by Gilles Castelnau
translation Louise Thunin
In intercessory prayer, we tell God everything that’s going wrong, what he could do about it, and what the world needs. Yet God is within us and does not act without us. He is the Holy Spirit, the Breath mingling with our own breathing, the strength that inspires our acts. He calls thoughts of peace and brotherhood to us, at times when bitterness and aggressiveness overflow our hearts.
We cannot see God, as everyone knows. But we can recognize that he was there: when a burst of fraternal feeling opened our heart to our neighbor; in the words we spoke and in our creative gestures. When, in spite of everything we could have expected, we managed to arise and walk on a path that was nonetheless dark; it was his strength that fortified ours. When doctors found therapies to improve treatments for children suffering from leukemia, cancer or AIDS, it was he who gave them the tenacity and intelligence to succeed. When technicians invented MRI, catscans and doppler examinations, which considerably increase our life expectancy, it was he who inspired their scientific mastery. When political representatives wrote laws that protect the vulnerable (revenue solidarity, anti-eviction laws in winter). When they join with the authorities in other countries to try and solve the diverse catastrophes that plague the world, it was God who lent, insofar as possible, his intelligence to the minds of men of good will.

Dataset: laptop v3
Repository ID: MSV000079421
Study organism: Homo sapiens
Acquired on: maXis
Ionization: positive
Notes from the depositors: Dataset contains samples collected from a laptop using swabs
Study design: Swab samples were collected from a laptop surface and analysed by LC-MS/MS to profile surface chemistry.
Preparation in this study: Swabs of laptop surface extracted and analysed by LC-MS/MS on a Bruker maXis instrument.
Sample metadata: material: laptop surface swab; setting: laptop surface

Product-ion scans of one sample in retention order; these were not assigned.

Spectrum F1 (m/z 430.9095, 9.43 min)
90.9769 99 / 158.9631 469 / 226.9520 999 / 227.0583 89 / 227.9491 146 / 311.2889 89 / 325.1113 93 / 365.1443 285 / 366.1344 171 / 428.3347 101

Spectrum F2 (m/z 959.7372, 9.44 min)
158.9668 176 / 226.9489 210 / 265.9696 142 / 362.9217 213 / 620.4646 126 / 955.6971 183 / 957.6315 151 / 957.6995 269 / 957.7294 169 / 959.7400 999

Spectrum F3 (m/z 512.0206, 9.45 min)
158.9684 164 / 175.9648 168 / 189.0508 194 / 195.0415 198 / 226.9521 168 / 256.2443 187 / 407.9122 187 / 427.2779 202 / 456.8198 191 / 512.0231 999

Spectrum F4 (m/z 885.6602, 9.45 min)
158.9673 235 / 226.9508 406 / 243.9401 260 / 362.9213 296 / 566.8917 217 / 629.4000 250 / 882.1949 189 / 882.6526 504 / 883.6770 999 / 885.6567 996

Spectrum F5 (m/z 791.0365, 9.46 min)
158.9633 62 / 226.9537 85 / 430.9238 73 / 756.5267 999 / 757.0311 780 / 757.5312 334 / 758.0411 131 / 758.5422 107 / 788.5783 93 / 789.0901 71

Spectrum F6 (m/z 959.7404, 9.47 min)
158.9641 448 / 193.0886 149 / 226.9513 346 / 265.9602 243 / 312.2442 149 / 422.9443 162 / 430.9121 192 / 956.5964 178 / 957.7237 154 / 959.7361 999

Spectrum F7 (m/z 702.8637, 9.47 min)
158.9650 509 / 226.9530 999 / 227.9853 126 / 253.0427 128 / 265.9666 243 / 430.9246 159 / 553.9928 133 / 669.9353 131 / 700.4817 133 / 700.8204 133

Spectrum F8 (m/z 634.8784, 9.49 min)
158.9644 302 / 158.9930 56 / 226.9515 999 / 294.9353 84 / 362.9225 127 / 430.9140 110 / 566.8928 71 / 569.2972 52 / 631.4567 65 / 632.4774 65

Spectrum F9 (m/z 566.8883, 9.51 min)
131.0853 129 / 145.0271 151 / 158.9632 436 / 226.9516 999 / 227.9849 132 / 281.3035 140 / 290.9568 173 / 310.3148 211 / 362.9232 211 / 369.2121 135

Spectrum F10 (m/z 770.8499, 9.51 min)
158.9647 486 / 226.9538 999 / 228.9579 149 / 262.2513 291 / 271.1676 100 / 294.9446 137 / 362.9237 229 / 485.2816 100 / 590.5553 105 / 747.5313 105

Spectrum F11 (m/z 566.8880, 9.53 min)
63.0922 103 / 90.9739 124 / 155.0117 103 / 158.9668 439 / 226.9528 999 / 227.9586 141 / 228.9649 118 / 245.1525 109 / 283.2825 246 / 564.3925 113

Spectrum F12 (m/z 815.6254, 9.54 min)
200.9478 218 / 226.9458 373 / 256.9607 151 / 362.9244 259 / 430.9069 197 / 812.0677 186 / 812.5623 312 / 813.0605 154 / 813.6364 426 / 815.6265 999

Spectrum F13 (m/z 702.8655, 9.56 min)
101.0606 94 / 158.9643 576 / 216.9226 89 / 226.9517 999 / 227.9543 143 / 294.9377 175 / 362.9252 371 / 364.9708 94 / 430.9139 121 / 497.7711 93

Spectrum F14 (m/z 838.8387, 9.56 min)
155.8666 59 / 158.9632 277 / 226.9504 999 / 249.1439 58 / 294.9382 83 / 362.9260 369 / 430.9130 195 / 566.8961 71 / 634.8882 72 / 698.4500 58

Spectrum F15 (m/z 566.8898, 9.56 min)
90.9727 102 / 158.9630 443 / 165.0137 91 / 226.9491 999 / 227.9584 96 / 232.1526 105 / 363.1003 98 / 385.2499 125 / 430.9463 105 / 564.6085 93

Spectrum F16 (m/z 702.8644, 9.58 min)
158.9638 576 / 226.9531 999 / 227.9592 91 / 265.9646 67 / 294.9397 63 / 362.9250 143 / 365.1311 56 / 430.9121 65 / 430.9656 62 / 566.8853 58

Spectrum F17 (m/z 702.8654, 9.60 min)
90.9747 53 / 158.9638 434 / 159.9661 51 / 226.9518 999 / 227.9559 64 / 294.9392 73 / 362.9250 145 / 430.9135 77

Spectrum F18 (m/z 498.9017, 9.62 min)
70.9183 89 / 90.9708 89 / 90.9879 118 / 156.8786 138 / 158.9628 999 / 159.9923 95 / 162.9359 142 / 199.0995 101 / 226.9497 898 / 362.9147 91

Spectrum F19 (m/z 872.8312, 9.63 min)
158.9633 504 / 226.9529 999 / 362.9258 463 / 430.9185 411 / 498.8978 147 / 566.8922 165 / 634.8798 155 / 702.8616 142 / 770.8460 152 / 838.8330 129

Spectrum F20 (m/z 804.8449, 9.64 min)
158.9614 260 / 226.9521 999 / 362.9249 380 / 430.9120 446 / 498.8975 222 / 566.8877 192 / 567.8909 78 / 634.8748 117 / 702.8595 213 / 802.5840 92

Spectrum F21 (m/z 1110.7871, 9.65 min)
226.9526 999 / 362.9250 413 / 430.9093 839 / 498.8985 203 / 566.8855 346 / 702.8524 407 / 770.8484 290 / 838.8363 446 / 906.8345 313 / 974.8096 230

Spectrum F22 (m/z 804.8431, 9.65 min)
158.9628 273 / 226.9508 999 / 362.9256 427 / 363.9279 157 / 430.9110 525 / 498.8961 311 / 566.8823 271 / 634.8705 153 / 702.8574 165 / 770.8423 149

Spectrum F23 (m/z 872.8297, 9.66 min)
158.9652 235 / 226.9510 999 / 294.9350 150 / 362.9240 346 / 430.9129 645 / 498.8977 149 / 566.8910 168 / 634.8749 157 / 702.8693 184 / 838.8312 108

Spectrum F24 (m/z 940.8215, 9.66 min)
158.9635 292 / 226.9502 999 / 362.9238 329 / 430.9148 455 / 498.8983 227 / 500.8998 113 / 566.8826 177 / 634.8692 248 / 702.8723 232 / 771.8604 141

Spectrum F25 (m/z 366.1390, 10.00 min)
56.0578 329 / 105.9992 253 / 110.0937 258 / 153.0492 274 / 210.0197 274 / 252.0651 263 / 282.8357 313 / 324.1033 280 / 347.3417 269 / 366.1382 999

It is unjust and undeserved to attempt to suggest to God, in our prayers, that he would do well to take better care of our world. He would rightly reply that we are not to assign tasks and responsibilities to him that are our own, and which, moreover, he created us capable of assuming. Prayer is more truly a quiet meditation, in which we become conscious, in his presence, of the cosmic life force that he renews in us.